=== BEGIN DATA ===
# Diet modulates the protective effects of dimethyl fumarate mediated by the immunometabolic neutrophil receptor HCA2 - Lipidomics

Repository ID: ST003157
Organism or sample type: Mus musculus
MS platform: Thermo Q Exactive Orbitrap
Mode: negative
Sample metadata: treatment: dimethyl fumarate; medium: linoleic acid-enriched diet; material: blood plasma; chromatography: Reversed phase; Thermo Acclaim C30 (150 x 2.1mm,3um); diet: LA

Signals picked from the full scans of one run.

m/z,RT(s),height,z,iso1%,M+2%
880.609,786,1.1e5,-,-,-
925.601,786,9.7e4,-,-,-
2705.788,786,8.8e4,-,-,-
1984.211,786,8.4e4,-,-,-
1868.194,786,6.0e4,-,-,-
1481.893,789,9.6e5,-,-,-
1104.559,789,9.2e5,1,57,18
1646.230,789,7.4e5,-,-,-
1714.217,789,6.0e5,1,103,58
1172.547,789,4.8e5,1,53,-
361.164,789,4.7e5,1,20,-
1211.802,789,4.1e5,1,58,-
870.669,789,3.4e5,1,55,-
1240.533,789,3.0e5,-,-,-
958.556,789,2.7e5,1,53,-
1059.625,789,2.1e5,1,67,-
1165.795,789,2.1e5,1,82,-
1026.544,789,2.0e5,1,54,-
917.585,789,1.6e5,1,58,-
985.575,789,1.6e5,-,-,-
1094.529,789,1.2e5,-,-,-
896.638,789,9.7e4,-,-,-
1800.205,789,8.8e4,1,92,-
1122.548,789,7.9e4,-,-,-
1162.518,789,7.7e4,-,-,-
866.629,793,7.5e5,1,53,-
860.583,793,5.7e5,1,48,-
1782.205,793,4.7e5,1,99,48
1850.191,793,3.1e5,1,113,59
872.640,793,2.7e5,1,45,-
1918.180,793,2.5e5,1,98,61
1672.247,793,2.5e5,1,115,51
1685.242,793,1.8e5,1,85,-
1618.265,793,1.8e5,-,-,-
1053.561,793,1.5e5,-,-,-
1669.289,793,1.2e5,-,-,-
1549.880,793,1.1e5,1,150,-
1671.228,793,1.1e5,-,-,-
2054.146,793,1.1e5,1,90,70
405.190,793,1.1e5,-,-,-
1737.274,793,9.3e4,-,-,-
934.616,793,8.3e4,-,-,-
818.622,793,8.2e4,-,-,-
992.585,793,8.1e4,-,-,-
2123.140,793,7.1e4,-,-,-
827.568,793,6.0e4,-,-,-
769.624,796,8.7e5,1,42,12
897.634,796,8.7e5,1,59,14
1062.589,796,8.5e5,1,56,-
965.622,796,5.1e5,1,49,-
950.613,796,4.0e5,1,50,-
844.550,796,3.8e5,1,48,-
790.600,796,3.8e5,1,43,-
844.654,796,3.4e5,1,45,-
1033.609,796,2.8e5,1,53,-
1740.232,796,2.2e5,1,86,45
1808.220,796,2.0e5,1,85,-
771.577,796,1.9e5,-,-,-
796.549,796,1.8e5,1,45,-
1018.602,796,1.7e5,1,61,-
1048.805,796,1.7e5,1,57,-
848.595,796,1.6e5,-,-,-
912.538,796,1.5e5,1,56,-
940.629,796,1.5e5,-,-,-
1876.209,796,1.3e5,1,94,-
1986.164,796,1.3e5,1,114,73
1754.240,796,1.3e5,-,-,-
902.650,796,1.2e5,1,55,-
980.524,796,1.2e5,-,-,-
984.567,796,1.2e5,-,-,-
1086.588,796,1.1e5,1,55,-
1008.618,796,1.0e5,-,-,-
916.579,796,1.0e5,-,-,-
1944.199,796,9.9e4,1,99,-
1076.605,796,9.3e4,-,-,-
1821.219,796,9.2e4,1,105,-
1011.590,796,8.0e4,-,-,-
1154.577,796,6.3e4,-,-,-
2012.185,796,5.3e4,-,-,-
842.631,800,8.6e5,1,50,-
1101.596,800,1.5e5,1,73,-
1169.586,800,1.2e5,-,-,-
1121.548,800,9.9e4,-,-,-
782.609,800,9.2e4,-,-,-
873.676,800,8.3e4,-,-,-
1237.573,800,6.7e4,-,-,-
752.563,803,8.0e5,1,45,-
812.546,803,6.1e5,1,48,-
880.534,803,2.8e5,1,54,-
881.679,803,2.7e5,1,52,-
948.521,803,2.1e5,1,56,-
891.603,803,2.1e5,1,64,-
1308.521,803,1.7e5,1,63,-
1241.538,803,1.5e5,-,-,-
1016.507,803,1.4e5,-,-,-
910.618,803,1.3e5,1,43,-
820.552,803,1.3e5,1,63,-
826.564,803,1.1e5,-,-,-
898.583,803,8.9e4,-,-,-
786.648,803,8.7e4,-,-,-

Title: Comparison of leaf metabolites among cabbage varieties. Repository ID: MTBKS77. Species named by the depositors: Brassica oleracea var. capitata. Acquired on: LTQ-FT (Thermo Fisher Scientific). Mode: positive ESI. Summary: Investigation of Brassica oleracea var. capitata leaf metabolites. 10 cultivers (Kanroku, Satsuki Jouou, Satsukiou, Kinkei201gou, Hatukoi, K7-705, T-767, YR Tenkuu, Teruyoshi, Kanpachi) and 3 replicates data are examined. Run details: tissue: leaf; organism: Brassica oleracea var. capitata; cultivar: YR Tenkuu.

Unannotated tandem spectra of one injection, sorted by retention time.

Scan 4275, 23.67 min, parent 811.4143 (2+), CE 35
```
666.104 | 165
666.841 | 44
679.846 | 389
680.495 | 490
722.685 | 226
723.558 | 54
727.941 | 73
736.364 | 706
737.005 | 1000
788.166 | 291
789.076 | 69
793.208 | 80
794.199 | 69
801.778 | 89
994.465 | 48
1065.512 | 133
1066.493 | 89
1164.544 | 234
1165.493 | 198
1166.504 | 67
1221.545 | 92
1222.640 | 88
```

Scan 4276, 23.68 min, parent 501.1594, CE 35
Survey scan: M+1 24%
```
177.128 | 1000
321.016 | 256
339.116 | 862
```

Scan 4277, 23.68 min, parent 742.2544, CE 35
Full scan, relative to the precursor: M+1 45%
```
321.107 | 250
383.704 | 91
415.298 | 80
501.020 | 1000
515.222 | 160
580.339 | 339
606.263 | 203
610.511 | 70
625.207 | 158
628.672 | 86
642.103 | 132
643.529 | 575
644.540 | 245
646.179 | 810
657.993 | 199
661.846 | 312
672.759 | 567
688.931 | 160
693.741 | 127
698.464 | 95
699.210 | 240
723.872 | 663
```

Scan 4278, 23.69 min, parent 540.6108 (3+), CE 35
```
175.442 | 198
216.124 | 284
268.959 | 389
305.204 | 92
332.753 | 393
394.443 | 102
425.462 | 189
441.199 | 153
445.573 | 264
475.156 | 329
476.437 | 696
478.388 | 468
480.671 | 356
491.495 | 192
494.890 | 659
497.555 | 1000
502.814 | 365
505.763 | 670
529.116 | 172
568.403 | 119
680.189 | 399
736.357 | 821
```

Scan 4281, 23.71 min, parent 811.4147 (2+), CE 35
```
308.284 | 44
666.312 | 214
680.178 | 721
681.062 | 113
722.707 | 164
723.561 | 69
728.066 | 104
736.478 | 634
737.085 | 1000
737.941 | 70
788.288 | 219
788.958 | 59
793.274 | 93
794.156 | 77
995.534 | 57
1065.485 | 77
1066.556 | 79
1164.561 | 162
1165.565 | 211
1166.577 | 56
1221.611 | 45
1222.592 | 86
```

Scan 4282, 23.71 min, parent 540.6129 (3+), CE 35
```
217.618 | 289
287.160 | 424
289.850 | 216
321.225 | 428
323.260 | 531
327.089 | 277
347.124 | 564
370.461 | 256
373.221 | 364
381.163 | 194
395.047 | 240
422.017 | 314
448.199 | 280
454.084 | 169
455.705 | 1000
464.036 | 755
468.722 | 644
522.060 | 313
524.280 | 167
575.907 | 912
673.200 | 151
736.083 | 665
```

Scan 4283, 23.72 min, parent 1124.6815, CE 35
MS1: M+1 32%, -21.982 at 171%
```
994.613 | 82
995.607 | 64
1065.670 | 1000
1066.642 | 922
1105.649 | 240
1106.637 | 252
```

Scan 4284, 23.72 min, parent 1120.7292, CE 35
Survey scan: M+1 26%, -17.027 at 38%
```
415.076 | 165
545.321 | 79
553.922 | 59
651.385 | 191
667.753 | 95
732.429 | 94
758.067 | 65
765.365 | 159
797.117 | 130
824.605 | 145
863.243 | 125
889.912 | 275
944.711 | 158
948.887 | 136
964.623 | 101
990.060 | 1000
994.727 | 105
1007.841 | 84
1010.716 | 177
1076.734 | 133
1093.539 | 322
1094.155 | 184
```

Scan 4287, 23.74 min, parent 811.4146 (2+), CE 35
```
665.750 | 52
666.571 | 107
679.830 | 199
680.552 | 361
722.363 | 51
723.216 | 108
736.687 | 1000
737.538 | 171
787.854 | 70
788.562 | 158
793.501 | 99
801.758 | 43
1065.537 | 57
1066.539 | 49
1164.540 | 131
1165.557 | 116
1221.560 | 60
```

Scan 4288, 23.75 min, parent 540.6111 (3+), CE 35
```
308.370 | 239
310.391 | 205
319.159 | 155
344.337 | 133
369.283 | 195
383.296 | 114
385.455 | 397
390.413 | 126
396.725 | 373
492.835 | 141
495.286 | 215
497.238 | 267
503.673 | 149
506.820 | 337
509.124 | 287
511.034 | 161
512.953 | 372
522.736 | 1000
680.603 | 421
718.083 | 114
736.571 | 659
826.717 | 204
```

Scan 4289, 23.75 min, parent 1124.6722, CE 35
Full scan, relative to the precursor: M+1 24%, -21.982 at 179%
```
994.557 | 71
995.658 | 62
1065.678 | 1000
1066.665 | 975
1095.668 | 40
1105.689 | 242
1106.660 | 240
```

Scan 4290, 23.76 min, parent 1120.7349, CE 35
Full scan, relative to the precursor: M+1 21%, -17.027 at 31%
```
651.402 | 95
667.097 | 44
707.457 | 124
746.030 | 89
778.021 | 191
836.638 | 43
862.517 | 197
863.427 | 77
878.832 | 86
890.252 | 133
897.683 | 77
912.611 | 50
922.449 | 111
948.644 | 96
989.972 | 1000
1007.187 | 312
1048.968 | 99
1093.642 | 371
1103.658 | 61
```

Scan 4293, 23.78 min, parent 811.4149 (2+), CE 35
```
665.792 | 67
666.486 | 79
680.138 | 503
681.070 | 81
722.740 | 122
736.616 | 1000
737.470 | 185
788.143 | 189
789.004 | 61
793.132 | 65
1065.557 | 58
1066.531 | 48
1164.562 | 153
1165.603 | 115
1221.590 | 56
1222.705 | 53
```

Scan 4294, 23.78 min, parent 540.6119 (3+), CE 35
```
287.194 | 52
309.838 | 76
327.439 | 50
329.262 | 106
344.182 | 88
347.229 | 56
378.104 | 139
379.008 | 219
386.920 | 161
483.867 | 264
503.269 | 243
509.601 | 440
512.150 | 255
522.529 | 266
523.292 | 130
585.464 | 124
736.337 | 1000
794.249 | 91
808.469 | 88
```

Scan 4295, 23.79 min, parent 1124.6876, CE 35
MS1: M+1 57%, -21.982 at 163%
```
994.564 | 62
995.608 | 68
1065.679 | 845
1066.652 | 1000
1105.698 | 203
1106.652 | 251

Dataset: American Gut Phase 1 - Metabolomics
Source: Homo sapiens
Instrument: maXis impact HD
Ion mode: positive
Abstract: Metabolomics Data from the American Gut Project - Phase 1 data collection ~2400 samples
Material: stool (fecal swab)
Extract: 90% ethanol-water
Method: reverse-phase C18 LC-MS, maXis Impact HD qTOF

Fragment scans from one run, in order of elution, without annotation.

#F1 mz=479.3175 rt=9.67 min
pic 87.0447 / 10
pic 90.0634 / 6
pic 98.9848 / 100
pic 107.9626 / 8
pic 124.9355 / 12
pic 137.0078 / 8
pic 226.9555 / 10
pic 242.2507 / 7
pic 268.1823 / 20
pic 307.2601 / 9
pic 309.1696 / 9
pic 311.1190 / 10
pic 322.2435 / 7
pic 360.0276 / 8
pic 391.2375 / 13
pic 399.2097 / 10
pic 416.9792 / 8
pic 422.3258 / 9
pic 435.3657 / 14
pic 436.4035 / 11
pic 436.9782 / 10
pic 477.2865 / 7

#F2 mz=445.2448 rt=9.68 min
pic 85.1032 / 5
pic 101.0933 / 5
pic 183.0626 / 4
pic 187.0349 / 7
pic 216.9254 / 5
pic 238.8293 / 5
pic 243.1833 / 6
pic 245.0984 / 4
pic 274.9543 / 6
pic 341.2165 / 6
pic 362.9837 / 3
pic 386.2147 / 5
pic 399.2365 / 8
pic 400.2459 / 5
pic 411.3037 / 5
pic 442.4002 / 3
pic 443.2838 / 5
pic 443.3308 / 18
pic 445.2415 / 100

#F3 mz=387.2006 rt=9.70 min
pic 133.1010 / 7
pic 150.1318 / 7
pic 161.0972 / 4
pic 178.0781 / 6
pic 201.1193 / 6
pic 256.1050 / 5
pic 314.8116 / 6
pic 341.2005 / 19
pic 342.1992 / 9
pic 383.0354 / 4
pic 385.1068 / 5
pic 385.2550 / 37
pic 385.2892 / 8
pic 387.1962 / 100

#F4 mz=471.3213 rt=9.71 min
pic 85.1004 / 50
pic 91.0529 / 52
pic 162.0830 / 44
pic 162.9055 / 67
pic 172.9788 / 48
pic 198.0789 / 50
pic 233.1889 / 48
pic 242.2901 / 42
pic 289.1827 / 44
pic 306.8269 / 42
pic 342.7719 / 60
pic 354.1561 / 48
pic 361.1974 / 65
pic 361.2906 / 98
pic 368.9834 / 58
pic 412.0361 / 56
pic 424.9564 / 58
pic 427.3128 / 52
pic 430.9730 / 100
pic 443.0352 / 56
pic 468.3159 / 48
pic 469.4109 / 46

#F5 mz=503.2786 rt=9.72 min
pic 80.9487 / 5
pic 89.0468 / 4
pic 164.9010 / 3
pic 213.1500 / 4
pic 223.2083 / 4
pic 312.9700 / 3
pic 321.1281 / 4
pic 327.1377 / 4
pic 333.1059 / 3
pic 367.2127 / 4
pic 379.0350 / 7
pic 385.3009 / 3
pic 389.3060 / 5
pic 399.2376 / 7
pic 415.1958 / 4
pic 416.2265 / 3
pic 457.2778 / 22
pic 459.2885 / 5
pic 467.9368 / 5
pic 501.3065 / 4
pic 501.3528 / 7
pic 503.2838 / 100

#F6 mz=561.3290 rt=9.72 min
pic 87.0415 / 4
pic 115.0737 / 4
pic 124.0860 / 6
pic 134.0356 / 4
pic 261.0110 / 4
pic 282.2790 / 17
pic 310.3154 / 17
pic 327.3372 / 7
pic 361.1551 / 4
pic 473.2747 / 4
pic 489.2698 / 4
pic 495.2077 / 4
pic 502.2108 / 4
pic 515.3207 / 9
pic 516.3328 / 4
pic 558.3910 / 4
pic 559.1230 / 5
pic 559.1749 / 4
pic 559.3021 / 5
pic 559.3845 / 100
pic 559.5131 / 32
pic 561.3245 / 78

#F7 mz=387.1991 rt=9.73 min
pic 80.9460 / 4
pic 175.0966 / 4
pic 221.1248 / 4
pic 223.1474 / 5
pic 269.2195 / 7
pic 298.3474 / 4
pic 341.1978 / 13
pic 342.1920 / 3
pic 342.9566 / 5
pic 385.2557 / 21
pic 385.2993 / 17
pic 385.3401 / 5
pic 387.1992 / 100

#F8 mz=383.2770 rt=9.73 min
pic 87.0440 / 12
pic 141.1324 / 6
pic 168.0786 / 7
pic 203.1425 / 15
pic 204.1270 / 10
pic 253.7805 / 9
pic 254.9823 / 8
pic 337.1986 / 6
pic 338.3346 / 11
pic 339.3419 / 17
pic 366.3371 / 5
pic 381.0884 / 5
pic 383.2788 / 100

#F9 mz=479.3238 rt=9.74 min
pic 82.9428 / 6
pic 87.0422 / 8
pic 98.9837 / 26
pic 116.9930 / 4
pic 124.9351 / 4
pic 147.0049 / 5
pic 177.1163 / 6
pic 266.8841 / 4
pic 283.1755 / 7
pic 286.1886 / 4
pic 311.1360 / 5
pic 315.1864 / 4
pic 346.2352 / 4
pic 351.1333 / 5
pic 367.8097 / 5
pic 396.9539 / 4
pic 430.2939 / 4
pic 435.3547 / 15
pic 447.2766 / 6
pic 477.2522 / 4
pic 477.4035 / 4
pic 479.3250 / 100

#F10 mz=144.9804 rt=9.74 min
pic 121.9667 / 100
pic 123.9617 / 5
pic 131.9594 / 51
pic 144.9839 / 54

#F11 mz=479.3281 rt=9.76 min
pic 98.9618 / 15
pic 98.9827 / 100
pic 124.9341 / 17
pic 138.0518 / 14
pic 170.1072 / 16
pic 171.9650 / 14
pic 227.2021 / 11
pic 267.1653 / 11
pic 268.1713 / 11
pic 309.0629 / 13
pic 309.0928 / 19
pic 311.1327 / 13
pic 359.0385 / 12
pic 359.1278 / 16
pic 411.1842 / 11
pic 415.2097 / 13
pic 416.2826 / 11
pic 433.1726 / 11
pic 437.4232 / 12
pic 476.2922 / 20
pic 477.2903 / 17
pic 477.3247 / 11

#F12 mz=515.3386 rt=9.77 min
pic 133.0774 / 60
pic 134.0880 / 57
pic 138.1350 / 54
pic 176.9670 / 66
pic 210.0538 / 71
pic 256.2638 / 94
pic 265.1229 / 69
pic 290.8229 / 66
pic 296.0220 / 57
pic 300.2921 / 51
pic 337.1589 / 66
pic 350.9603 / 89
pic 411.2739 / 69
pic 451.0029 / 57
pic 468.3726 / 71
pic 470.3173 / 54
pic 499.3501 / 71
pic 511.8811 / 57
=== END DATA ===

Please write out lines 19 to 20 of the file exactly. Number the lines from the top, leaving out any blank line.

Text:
361.164,789,4.7e5,1,20,-
1211.802,789,4.1e5,1,58,-